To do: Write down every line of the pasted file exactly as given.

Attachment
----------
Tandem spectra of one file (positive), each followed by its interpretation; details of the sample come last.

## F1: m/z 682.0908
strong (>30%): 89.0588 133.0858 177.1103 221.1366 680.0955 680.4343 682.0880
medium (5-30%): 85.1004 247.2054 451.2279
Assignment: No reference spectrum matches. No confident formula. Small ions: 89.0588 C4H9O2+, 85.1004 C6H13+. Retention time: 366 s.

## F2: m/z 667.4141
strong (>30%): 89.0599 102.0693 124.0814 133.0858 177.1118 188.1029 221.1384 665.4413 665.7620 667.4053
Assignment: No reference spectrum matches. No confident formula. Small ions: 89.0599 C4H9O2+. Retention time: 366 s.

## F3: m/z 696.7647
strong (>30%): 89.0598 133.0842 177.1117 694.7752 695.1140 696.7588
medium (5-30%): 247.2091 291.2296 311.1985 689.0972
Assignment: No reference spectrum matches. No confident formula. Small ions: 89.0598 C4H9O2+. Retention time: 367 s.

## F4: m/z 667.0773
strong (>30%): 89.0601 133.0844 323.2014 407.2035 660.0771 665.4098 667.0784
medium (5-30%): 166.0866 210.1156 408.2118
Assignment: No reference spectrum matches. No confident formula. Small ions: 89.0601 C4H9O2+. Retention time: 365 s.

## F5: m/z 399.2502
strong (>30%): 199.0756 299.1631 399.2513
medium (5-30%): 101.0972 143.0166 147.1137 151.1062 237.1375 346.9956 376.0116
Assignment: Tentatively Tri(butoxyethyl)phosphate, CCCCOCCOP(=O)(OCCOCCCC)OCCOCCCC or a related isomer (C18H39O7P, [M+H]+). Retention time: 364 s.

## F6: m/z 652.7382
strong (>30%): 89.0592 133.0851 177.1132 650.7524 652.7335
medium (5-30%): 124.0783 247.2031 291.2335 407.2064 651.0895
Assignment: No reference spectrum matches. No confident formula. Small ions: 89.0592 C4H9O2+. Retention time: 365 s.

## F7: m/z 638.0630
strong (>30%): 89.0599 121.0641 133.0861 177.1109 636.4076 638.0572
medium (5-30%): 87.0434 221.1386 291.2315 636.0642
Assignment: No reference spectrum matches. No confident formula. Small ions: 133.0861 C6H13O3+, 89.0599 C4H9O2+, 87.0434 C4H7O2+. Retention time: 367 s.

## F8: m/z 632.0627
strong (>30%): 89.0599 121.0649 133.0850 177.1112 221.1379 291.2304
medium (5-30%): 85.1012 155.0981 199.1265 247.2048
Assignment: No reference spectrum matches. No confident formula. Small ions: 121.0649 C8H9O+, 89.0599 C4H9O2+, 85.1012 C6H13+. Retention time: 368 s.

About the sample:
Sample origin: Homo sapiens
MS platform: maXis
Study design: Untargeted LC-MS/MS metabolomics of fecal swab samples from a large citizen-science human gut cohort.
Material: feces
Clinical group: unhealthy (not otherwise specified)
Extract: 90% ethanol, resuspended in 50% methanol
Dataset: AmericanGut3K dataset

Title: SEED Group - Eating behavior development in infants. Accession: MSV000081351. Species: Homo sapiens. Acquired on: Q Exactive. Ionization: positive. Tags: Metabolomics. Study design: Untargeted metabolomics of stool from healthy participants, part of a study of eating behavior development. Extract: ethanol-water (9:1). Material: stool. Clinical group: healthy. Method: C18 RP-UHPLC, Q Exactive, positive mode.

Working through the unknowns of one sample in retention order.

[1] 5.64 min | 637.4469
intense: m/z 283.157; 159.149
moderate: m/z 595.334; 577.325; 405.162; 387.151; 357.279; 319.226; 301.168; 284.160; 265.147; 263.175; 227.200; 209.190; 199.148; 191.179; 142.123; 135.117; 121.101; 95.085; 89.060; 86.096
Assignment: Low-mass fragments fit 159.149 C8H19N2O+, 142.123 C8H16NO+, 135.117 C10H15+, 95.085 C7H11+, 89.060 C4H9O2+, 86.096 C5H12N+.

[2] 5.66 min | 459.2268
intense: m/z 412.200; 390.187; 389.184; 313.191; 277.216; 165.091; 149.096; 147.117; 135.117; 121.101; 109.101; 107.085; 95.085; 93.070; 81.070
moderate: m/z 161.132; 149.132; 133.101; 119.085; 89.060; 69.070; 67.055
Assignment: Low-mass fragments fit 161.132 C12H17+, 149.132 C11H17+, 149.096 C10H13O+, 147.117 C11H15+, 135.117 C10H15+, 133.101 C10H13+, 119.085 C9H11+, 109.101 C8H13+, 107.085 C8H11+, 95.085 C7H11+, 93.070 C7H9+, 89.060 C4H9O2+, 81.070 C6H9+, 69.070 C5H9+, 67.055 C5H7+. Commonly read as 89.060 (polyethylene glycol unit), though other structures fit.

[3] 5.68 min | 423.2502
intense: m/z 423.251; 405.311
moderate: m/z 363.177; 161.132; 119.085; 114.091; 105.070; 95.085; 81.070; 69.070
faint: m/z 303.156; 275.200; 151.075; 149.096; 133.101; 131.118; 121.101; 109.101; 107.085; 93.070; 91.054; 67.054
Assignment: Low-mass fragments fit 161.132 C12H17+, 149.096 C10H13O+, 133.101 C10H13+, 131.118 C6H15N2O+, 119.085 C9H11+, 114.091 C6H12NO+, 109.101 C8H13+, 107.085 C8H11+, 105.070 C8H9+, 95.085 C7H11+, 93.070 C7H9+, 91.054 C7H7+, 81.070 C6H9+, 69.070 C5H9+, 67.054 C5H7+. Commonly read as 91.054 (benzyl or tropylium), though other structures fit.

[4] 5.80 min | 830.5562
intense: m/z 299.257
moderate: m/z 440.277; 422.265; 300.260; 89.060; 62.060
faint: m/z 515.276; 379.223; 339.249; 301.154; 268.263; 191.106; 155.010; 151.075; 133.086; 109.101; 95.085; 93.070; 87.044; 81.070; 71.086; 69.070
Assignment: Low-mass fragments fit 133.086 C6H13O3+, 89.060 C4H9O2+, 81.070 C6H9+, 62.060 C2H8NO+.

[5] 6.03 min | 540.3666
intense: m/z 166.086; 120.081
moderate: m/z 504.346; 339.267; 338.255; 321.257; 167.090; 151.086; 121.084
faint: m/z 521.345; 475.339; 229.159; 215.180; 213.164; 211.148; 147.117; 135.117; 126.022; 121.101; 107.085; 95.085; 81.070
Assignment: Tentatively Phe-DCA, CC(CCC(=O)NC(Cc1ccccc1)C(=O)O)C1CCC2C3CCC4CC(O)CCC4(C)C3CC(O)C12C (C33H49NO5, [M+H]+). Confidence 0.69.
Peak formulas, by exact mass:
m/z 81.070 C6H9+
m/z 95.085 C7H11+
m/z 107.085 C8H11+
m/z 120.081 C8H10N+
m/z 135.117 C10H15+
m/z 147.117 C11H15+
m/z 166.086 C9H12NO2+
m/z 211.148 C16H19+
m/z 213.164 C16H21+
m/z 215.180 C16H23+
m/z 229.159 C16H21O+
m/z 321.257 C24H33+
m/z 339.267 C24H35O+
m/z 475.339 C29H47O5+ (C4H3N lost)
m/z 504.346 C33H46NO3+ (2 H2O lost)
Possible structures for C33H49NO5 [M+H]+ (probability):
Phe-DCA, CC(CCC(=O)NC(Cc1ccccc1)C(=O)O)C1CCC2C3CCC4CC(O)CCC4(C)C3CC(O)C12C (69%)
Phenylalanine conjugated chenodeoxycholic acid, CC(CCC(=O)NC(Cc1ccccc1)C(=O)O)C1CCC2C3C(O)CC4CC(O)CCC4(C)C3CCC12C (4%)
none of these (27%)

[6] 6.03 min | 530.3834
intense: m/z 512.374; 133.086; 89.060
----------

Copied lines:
Tandem spectra of one file (positive), each followed by its interpretation; details of the sample come last.

## F1: m/z 682.0908
strong (>30%): 89.0588 133.0858 177.1103 221.1366 680.0955 680.4343 682.0880
medium (5-30%): 85.1004 247.2054 451.2279
Assignment: No reference spectrum matches. No confident formula. Small ions: 89.0588 C4H9O2+, 85.1004 C6H13+. Retention time: 366 s.

## F2: m/z 667.4141
strong (>30%): 89.0599 102.0693 124.0814 133.0858 177.1118 188.1029 221.1384 665.4413 665.7620 667.4053
Assignment: No reference spectrum matches. No confident formula. Small ions: 89.0599 C4H9O2+. Retention time: 366 s.

## F3: m/z 696.7647
strong (>30%): 89.0598 133.0842 177.1117 694.7752 695.1140 696.7588
medium (5-30%): 247.2091 291.2296 311.1985 689.0972
Assignment: No reference spectrum matches. No confident formula. Small ions: 89.0598 C4H9O2+. Retention time: 367 s.

## F4: m/z 667.0773
strong (>30%): 89.0601 133.0844 323.2014 407.2035 660.0771 665.4098 667.0784
medium (5-30%): 166.0866 210.1156 408.2118
Assignment: No reference spectrum matches. No confident formula. Small ions: 89.0601 C4H9O2+. Retention time: 365 s.

## F5: m/z 399.2502
strong (>30%): 199.0756 299.1631 399.2513
medium (5-30%): 101.0972 143.0166 147.1137 151.1062 237.1375 346.9956 376.0116
Assignment: Tentatively Tri(butoxyethyl)phosphate, CCCCOCCOP(=O)(OCCOCCCC)OCCOCCCC or a related isomer (C18H39O7P, [M+H]+). Retention time: 364 s.

## F6: m/z 652.7382
strong (>30%): 89.0592 133.0851 177.1132 650.7524 652.7335
medium (5-30%): 124.0783 247.2031 291.2335 407.2064 651.0895
Assignment: No reference spectrum matches. No confident formula. Small ions: 89.0592 C4H9O2+. Retention time: 365 s.

## F7: m/z 638.0630
strong (>30%): 89.0599 121.0641 133.0861 177.1109 636.4076 638.0572
medium (5-30%): 87.0434 221.1386 291.2315 636.0642
Assignment: No reference spectrum matches. No confident formula. Small ions: 133.0861 C6H13O3+, 89.0599 C4H9O2+, 87.0434 C4H7O2+. Retention time: 367 s.

## F8: m/z 632.0627
strong (>30%): 89.0599 121.0649 133.0850 177.1112 221.1379 291.2304
medium (5-30%): 85.1012 155.0981 199.1265 247.2048
Assignment: No reference spectrum matches. No confident formula. Small ions: 121.0649 C8H9O+, 89.0599 C4H9O2+, 85.1012 C6H13+. Retention time: 368 s.

About the sample:
Sample origin: Homo sapiens
MS platform: maXis
Study design: Untargeted LC-MS/MS metabolomics of fecal swab samples from a large citizen-science human gut cohort.
Material: feces
Clinical group: unhealthy (not otherwise specified)
Extract: 90% ethanol, resuspended in 50% methanol
Dataset: AmericanGut3K dataset

Title: SEED Group - Eating behavior development in infants. Accession: MSV000081351. Species: Homo sapiens. Acquired on: Q Exactive. Ionization: positive. Tags: Metabolomics. Study design: Untargeted metabolomics of stool from healthy participants, part of a study of eating behavior development. Extract: ethanol-water (9:1). Material: stool. Clinical group: healthy. Method: C18 RP-UHPLC, Q Exactive, positive mode.

Working through the unknowns of one sample in retention order.

[1] 5.64 min | 637.4469
intense: m/z 283.157; 159.149
moderate: m/z 595.334; 577.325; 405.162; 387.151; 357.279; 319.226; 301.168; 284.160; 265.147; 263.175; 227.200; 209.190; 199.148; 191.179; 142.123; 135.117; 121.101; 95.085; 89.060; 86.096
Assignment: Low-mass fragments fit 159.149 C8H19N2O+, 142.123 C8H16NO+, 135.117 C10H15+, 95.085 C7H11+, 89.060 C4H9O2+, 86.096 C5H12N+.

[2] 5.66 min | 459.2268
intense: m/z 412.200; 390.187; 389.184; 313.191; 277.216; 165.091; 149.096; 147.117; 135.117; 121.101; 109.101; 107.085; 95.085; 93.070; 81.070
moderate: m/z 161.132; 149.132; 133.101; 119.085; 89.060; 69.070; 67.055
Assignment: Low-mass fragments fit 161.132 C12H17+, 149.132 C11H17+, 149.096 C10H13O+, 147.117 C11H15+, 135.117 C10H15+, 133.101 C10H13+, 119.085 C9H11+, 109.101 C8H13+, 107.085 C8H11+, 95.085 C7H11+, 93.070 C7H9+, 89.060 C4H9O2+, 81.070 C6H9+, 69.070 C5H9+, 67.055 C5H7+. Commonly read as 89.060 (polyethylene glycol unit), though other structures fit.

[3] 5.68 min | 423.2502
intense: m/z 423.251; 405.311
moderate: m/z 363.177; 161.132; 119.085; 114.091; 105.070; 95.085; 81.070; 69.070
faint: m/z 303.156; 275.200; 151.075; 149.096; 133.101; 131.118; 121.101; 109.101; 107.085; 93.070; 91.054; 67.054
Assignment: Low-mass fragments fit 161.132 C12H17+, 149.096 C10H13O+, 133.101 C10H13+, 131.118 C6H15N2O+, 119.085 C9H11+, 114.091 C6H12NO+, 109.101 C8H13+, 107.085 C8H11+, 105.070 C8H9+, 95.085 C7H11+, 93.070 C7H9+, 91.054 C7H7+, 81.070 C6H9+, 69.070 C5H9+, 67.054 C5H7+. Commonly read as 91.054 (benzyl or tropylium), though other structures fit.

[4] 5.80 min | 830.5562
intense: m/z 299.257
moderate: m/z 440.277; 422.265; 300.260; 89.060; 62.060
faint: m/z 515.276; 379.223; 339.249; 301.154; 268.263; 191.106; 155.010; 151.075; 133.086; 109.101; 95.085; 93.070; 87.044; 81.070; 71.086; 69.070
Assignment: Low-mass fragments fit 133.086 C6H13O3+, 89.060 C4H9O2+, 81.070 C6H9+, 62.060 C2H8NO+.

[5] 6.03 min | 540.3666
intense: m/z 166.086; 120.081
moderate: m/z 504.346; 339.267; 338.255; 321.257; 167.090; 151.086; 121.084
faint: m/z 521.345; 475.339; 229.159; 215.180; 213.164; 211.148; 147.117; 135.117; 126.022; 121.101; 107.085; 95.085; 81.070
Assignment: Tentatively Phe-DCA, CC(CCC(=O)NC(Cc1ccccc1)C(=O)O)C1CCC2C3CCC4CC(O)CCC4(C)C3CC(O)C12C (C33H49NO5, [M+H]+). Confidence 0.69.
Peak formulas, by exact mass:
m/z 81.070 C6H9+
m/z 95.085 C7H11+
m/z 107.085 C8H11+
m/z 120.081 C8H10N+
m/z 135.117 C10H15+
m/z 147.117 C11H15+
m/z 166.086 C9H12NO2+
m/z 211.148 C16H19+
m/z 213.164 C16H21+
m/z 215.180 C16H23+
m/z 229.159 C16H21O+
m/z 321.257 C24H33+
m/z 339.267 C24H35O+
m/z 475.339 C29H47O5+ (C4H3N lost)
m/z 504.346 C33H46NO3+ (2 H2O lost)
Possible structures for C33H49NO5 [M+H]+ (probability):
Phe-DCA, CC(CCC(=O)NC(Cc1ccccc1)C(=O)O)C1CCC2C3CCC4CC(O)CCC4(C)C3CC(O)C12C (69%)
Phenylalanine conjugated chenodeoxycholic acid, CC(CCC(=O)NC(Cc1ccccc1)C(=O)O)C1CCC2C3C(O)CC4CC(O)CCC4(C)C3CCC12C (4%)
none of these (27%)

[6] 6.03 min | 530.3834
intense: m/z 512.374; 133.086; 89.060